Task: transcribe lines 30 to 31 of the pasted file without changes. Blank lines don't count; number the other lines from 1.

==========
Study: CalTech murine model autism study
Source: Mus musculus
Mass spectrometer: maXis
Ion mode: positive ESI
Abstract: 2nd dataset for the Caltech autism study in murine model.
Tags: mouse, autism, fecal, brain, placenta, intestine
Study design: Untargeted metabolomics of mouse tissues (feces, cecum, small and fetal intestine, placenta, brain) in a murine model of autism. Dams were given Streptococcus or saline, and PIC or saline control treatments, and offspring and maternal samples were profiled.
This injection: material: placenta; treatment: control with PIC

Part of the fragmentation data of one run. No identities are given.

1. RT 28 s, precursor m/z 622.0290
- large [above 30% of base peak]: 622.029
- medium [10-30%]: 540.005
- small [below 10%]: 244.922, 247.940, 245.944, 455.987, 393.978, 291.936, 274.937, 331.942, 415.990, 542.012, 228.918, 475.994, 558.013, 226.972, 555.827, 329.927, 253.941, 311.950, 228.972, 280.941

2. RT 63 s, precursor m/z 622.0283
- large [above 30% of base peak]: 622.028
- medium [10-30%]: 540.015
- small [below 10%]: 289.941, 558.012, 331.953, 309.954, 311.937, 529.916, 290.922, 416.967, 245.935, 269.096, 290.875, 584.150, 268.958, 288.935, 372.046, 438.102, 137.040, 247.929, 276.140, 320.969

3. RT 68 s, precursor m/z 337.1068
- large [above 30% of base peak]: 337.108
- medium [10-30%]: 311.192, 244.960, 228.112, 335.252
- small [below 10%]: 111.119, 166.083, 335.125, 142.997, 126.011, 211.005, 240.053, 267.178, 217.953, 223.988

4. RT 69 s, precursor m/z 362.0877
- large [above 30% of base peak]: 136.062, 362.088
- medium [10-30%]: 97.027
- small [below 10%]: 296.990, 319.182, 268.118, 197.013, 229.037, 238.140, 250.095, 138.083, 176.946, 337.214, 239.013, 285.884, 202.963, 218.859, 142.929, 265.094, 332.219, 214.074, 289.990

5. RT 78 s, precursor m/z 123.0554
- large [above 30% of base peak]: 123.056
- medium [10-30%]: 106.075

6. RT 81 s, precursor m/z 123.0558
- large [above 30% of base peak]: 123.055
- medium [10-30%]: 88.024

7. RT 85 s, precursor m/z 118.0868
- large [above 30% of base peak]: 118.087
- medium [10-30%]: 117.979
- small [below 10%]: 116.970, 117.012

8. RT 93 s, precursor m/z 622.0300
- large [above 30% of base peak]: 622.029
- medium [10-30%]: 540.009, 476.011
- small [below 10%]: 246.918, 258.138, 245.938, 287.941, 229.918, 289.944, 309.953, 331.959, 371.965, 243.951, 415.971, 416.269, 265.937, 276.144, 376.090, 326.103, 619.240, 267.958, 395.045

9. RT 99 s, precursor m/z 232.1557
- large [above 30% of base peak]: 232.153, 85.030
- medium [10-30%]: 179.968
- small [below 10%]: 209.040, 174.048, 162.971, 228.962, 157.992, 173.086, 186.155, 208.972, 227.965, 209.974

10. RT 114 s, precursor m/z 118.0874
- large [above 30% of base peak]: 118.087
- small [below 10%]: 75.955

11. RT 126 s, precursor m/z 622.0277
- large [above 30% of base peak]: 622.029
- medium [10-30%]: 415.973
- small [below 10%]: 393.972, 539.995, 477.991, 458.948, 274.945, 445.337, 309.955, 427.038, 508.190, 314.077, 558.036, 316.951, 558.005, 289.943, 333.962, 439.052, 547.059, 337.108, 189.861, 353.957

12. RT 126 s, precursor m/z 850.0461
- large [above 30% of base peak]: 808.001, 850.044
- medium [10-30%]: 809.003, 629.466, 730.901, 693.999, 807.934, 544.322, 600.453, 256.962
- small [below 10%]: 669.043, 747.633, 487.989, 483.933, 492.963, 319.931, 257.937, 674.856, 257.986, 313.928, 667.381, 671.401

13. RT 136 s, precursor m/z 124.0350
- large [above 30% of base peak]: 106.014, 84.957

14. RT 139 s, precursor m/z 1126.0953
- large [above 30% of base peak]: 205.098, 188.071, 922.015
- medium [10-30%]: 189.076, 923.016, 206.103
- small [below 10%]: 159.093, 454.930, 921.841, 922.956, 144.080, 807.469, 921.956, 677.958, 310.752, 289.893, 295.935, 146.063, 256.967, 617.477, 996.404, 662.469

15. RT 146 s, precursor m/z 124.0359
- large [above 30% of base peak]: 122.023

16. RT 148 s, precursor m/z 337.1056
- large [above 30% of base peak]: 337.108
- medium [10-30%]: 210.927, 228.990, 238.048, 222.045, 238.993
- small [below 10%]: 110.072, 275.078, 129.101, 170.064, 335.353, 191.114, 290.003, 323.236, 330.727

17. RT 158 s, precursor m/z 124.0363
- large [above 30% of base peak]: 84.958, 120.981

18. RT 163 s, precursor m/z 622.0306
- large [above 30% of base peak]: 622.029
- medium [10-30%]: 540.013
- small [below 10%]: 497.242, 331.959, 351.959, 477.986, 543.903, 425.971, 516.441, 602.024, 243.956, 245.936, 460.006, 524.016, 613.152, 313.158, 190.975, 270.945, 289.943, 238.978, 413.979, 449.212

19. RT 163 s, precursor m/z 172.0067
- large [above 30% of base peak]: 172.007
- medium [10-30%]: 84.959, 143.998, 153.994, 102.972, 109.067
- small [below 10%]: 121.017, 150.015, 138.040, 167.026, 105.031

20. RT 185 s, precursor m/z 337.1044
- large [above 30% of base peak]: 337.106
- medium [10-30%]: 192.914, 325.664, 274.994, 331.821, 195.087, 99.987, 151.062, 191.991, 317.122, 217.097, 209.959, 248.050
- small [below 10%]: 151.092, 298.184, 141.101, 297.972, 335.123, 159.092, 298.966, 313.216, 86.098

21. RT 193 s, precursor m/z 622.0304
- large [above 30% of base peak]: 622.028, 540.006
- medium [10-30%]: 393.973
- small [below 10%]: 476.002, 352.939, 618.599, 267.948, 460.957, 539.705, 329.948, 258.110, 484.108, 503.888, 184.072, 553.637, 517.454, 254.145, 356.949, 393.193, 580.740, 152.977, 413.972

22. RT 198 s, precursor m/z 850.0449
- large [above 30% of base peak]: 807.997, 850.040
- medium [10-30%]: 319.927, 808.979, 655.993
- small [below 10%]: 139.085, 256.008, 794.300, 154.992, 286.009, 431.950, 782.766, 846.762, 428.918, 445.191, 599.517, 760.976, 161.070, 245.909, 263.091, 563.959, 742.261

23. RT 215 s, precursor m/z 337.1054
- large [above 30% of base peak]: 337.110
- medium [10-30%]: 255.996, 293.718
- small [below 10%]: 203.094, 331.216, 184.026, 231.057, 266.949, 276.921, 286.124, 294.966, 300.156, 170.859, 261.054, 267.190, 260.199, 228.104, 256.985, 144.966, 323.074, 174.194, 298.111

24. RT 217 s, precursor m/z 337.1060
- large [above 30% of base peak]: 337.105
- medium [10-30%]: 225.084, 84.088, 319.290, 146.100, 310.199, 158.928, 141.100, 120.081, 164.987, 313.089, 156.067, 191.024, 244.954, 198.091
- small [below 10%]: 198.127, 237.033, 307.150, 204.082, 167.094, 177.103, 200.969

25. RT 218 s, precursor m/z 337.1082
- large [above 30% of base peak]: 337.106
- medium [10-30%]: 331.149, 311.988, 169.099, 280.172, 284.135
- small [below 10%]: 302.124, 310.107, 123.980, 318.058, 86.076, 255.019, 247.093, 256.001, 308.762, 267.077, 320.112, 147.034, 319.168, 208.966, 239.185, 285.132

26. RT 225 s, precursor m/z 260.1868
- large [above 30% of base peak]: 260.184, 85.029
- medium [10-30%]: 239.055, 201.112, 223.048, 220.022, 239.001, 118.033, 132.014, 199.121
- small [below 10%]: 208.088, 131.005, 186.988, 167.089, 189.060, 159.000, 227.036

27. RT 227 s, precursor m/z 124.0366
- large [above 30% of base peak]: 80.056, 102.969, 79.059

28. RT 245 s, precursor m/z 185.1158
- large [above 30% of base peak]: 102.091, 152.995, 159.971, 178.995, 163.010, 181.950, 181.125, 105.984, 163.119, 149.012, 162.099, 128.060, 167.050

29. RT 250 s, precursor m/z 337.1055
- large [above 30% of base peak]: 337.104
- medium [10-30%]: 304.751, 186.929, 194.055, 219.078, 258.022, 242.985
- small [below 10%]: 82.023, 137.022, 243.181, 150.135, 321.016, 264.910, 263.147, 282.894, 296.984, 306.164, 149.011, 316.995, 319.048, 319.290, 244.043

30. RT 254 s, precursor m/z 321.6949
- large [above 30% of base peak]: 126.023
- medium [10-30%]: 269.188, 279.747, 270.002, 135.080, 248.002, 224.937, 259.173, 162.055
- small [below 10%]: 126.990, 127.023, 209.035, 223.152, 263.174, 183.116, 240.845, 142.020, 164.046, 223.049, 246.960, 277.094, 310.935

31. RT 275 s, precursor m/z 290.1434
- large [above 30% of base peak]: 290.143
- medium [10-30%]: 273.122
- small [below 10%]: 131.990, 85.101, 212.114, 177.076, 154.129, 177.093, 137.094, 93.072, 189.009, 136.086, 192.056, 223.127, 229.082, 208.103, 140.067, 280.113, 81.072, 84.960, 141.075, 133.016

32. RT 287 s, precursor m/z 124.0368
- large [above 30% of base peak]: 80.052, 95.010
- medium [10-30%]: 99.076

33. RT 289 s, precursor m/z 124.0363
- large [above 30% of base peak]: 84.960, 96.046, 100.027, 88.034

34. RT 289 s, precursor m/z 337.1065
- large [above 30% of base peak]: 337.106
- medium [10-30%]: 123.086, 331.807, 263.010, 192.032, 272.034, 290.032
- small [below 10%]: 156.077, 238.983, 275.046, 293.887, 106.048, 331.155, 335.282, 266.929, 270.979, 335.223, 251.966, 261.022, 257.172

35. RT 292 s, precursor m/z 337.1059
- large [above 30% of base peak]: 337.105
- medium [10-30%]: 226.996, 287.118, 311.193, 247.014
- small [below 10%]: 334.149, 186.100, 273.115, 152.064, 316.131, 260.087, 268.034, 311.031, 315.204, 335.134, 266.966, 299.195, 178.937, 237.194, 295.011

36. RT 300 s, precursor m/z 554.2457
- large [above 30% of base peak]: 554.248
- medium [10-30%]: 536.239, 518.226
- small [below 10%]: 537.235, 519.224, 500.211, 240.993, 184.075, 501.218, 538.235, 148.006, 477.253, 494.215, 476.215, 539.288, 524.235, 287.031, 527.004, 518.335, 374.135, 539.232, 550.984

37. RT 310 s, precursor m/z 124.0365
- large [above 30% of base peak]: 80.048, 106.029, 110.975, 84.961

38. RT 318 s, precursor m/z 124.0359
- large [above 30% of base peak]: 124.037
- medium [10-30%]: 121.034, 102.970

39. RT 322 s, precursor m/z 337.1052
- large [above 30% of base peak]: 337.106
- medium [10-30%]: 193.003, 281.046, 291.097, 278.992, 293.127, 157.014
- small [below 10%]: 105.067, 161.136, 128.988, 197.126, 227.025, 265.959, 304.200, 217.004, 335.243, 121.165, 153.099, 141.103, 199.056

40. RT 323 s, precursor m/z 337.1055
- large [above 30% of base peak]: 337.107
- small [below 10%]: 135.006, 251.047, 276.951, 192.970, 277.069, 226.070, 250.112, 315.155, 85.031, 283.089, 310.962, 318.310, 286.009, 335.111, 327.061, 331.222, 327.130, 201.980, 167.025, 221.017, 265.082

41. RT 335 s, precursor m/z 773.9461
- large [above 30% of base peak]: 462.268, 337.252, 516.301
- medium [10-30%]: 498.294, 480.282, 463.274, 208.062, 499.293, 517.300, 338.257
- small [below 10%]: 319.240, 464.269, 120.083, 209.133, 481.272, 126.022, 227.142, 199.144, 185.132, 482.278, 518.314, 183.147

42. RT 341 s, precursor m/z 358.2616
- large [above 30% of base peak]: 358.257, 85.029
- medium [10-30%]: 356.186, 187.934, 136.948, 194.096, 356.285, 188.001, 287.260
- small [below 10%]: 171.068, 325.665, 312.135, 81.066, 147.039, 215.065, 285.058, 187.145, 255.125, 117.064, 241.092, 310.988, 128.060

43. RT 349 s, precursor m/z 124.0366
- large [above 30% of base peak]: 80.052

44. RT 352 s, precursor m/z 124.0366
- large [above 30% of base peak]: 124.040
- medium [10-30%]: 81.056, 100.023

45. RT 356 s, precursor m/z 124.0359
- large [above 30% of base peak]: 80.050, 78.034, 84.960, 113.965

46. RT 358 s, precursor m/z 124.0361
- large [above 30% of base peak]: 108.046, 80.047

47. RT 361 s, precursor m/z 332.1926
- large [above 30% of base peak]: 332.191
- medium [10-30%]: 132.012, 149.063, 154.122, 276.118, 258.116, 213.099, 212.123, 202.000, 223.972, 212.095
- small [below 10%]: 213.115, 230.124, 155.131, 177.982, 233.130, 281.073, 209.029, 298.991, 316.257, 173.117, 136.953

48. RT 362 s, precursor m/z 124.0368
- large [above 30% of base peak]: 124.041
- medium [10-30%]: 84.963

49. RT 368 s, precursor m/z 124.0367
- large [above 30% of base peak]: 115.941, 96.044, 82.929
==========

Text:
- large [above 30% of base peak]: 123.055
- medium [10-30%]: 88.024